By Bryan Derman
It seems like it’s been a month now that we at Glenbrook – and people all around the payments business – have been holding our collective breath waiting to see what level of purchase volumes would be reported by MasterCard and Visa for Q4 2008.
Well, the results came in the last 24 hours, and while it wasn’t pretty, the numbers weren’t quite so bad as some had feared. In fact, in some ways, they were a mildly pleasant surprise.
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Much of the temporary asphyxiation had come from the constant drip of negative news released by big issuers over the last few weeks – Citigroup North American credit volume down 15 percent, CapitalOne US purchase volume down 11%, and BofA debit volume up only 3.5 percent.
If these industry stalwarts were posting these kinds of results, just how bad might the overall industry volumes be, we wondered.
Well, compared to what we were prepared for, the numbers were okay and so we’ve begun to take on fresh oxygen once again.
|MasterCard||-9.6 %||5.5 %||-4.6 %|
|Visa||-6.0 %||6.0 %||0.0 %|
We should also hasten to point out that we are talking here about U.S. volumes only, and that these are both substantial global companies that posted more favorable results in regions beyond the United States (though one must wonder whether that will persist as the effects of a spreading global recession begin to manifest themselves).
In some respects, these figures really speak to the maturity and pervasiveness of card payments in today’s society. While we believe that cards are still taking share from cash and checks, that well-documented secular shift can no longer readily offset the macroeconomic realities of declining GDP and retail sales. In a country where cards are used to pay for almost everything, it gets harder and harder to grow card volume faster than the overall economy.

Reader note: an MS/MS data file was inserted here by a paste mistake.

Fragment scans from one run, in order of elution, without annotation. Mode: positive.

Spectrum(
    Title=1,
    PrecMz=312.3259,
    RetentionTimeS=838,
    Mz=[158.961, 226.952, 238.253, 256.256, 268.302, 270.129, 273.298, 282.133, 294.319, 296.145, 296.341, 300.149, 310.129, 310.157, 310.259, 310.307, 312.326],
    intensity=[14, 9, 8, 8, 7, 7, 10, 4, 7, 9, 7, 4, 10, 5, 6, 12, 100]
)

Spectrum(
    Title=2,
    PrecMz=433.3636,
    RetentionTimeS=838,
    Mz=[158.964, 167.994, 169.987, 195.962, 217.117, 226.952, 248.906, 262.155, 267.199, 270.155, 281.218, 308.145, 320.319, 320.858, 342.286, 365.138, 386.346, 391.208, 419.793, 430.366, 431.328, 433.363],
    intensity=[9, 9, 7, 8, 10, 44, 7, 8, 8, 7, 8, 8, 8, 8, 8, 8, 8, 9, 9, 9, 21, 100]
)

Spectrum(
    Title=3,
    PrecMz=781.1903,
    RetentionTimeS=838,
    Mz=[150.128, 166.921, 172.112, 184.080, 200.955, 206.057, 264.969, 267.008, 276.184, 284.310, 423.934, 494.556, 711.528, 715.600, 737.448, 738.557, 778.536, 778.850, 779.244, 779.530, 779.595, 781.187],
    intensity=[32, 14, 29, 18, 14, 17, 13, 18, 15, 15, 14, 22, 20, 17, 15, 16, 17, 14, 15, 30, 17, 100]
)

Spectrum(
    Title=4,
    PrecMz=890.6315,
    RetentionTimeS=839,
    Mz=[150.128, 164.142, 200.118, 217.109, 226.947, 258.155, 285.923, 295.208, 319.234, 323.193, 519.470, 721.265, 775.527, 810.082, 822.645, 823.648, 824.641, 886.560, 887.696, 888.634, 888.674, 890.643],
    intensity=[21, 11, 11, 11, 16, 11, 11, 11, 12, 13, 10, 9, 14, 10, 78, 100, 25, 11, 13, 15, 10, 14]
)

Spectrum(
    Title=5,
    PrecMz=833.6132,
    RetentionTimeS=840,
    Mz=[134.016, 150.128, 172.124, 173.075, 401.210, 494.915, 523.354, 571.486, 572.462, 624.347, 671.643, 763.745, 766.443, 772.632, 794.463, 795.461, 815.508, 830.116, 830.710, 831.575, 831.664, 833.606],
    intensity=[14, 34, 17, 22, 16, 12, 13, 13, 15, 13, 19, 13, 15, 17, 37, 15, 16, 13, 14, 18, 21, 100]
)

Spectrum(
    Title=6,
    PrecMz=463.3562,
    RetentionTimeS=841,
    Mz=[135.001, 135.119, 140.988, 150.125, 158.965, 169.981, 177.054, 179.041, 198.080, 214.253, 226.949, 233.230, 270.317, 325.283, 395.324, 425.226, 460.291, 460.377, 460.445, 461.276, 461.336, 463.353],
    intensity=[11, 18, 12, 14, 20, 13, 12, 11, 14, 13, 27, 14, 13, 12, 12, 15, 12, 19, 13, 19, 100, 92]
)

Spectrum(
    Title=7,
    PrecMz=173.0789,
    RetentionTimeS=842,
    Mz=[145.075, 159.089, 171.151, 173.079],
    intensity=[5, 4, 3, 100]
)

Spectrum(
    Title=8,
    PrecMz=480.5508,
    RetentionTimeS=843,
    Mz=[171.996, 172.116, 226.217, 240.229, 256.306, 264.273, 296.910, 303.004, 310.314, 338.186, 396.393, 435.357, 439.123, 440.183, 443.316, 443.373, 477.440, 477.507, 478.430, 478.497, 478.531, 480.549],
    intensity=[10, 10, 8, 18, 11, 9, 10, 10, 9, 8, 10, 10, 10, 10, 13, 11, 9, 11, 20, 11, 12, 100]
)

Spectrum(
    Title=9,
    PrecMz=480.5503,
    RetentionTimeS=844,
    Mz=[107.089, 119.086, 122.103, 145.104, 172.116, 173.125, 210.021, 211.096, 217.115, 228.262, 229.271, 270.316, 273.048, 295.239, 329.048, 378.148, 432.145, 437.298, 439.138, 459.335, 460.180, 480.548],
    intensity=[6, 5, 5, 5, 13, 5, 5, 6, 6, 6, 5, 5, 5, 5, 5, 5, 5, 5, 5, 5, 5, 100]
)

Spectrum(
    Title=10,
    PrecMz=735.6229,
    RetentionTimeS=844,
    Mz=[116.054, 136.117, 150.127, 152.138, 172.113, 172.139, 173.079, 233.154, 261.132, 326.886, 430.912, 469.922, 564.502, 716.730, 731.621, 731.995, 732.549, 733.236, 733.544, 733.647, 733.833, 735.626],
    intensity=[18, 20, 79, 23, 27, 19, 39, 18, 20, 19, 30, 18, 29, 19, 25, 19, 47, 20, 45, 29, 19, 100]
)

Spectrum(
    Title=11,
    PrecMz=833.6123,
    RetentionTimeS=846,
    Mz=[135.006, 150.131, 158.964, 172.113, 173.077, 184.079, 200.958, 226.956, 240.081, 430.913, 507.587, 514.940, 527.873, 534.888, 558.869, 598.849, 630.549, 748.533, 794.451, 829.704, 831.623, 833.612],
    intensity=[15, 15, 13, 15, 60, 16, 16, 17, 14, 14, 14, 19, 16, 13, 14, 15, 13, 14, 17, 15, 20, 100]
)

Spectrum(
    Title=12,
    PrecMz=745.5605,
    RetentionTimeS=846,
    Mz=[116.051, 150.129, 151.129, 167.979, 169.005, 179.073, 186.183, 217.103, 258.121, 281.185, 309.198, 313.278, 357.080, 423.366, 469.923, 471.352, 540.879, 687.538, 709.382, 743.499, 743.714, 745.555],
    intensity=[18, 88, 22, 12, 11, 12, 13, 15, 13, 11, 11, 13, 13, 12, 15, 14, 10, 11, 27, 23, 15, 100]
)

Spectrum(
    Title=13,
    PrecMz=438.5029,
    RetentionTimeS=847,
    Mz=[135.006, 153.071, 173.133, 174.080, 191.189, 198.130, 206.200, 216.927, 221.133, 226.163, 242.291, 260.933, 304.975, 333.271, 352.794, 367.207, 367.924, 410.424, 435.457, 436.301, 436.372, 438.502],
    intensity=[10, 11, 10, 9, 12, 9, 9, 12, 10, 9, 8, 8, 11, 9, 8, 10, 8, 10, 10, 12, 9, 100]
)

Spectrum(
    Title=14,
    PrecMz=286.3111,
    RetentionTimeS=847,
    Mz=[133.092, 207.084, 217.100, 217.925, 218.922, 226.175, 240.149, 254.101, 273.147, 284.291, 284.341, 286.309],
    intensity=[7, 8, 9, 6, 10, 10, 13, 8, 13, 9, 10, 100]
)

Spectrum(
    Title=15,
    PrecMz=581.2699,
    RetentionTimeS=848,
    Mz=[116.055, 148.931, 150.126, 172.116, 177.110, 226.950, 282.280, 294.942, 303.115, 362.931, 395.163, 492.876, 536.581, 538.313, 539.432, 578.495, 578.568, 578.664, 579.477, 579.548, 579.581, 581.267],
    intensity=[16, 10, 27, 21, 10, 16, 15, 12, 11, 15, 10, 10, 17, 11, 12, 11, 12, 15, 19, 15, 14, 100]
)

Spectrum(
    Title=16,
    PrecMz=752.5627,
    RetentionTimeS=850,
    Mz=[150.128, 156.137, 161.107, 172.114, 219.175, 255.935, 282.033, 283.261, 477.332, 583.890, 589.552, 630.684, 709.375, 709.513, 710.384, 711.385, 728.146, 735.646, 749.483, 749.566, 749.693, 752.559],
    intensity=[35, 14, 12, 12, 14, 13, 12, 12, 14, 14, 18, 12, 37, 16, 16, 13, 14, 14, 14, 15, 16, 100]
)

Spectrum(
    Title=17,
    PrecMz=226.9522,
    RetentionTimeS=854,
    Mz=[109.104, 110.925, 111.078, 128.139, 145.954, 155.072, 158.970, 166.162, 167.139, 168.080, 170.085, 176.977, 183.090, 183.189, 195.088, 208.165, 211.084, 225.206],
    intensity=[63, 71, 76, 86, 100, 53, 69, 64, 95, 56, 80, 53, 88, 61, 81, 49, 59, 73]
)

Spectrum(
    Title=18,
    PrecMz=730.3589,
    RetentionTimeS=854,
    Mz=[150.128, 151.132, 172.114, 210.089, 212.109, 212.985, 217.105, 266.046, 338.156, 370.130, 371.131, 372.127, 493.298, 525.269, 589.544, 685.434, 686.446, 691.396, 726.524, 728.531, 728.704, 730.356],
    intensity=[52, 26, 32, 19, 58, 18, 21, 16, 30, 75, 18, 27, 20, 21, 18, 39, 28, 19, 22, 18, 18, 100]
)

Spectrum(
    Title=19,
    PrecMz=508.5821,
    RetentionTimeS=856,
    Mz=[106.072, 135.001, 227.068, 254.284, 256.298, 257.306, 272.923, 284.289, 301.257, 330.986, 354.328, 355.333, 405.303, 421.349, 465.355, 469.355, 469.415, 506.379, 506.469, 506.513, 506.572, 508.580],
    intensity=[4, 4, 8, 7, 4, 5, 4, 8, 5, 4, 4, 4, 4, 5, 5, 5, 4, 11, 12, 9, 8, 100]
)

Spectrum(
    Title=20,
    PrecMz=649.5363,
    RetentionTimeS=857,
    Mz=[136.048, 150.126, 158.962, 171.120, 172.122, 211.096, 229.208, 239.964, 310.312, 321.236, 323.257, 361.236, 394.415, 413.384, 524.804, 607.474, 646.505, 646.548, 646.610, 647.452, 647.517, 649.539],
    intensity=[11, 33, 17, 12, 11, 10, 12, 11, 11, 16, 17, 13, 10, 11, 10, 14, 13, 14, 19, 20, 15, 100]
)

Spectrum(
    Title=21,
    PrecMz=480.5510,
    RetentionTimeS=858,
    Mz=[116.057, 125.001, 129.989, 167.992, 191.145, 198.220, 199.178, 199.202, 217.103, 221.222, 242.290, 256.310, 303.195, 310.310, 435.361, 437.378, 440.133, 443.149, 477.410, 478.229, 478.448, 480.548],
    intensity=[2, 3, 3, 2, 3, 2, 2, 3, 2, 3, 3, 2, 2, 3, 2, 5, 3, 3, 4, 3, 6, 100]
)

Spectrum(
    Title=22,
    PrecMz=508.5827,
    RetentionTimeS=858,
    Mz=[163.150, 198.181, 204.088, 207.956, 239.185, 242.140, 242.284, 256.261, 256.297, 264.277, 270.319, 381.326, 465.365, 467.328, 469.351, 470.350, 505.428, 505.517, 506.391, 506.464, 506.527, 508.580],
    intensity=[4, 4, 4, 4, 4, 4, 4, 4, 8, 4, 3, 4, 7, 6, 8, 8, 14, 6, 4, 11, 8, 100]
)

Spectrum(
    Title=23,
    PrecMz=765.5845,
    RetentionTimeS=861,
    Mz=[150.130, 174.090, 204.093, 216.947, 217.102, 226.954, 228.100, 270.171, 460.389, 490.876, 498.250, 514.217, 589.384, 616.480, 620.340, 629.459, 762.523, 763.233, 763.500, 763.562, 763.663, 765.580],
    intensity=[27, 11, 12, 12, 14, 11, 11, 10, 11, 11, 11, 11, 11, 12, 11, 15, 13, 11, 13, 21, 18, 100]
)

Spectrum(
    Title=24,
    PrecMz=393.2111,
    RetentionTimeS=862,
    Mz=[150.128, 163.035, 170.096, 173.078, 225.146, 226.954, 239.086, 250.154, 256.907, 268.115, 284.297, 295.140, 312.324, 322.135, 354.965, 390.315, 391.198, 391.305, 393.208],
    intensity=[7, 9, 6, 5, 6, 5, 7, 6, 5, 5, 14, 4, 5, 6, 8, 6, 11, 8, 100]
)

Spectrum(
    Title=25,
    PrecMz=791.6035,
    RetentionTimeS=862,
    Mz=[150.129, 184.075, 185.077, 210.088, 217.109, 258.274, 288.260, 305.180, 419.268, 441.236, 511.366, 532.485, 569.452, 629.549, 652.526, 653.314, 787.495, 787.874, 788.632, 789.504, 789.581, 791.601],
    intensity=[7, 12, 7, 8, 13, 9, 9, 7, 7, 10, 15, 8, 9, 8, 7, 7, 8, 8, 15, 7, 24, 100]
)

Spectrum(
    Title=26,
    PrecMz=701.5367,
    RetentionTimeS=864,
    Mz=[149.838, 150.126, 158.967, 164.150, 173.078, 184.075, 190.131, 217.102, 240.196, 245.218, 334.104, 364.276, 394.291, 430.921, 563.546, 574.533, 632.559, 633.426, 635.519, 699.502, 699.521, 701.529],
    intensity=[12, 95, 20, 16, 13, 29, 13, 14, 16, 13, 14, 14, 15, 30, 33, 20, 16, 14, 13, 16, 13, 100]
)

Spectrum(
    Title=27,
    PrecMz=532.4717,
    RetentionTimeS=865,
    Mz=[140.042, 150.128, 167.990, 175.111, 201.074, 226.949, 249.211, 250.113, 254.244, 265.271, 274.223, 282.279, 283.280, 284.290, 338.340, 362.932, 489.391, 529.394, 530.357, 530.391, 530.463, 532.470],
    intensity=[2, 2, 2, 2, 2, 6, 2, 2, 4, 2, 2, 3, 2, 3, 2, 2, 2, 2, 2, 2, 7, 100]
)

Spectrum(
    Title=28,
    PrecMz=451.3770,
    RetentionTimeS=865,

In fact, the significant declines on the credit side of the networks’ volume indicate just how economically-sensitive they have become. As consumer budgets have become strained, their efforts to de-lever personal balance sheets and reign in high-ticket expenditures contributed to a disproportionate decline in credit volumes (aided to some extent by credit line reductions from issuers fearful about rising unemployment).
The debit picture was more positive. While 6 percent growth is quite drop from the high-teens to 20 percent growth to which we had become accustomed, it still represents nice outperformance in a quarter where GDP and Personal Consumption Expenditures fell nearly 4 percent (and probably more once final revisions are made). Clearly, debit continues to gain share of consumer payments.
Also, not to be overlooked are two particular sources of headwind. First, comparisons were bound to be difficult in Q4 2008. While the economic gurus recently told us that the current recession actually began in Q4 2007, I remember the 2007 holiday season as relatively buoyant, with major worries confined to the travails of a few overextended homeowners in California, Florida and Nevada. By contrast, we were deep in the doldrums in 2008 by the time frost appeared on our pumpkins (Lehman Brothers made its Chapter 11 filing on 9/15/08).
Second, the precipitous fall in gas prices takes a heavy toll on card payment volume. Speaking in round numbers, the price of gas in Q4 of this year hovered in the range of $1.75 per gallon, roughly the half the level of a year earlier. In a category that represents 6-10 percent of total US card payment volume, that sort of price decline will always leave a mark.
We’ll close by noting (at least anecdotally) that the smaller institutions may have fared better than the behemoths this past quarter. Perhaps the relative absence of concerns about subprime mortgages, credit default swaps, and TARP funding allowed them to maintain better focus on the boring but dependable business of payments.
Of course, next quarter is only three months away and we’ll have to see what happens then….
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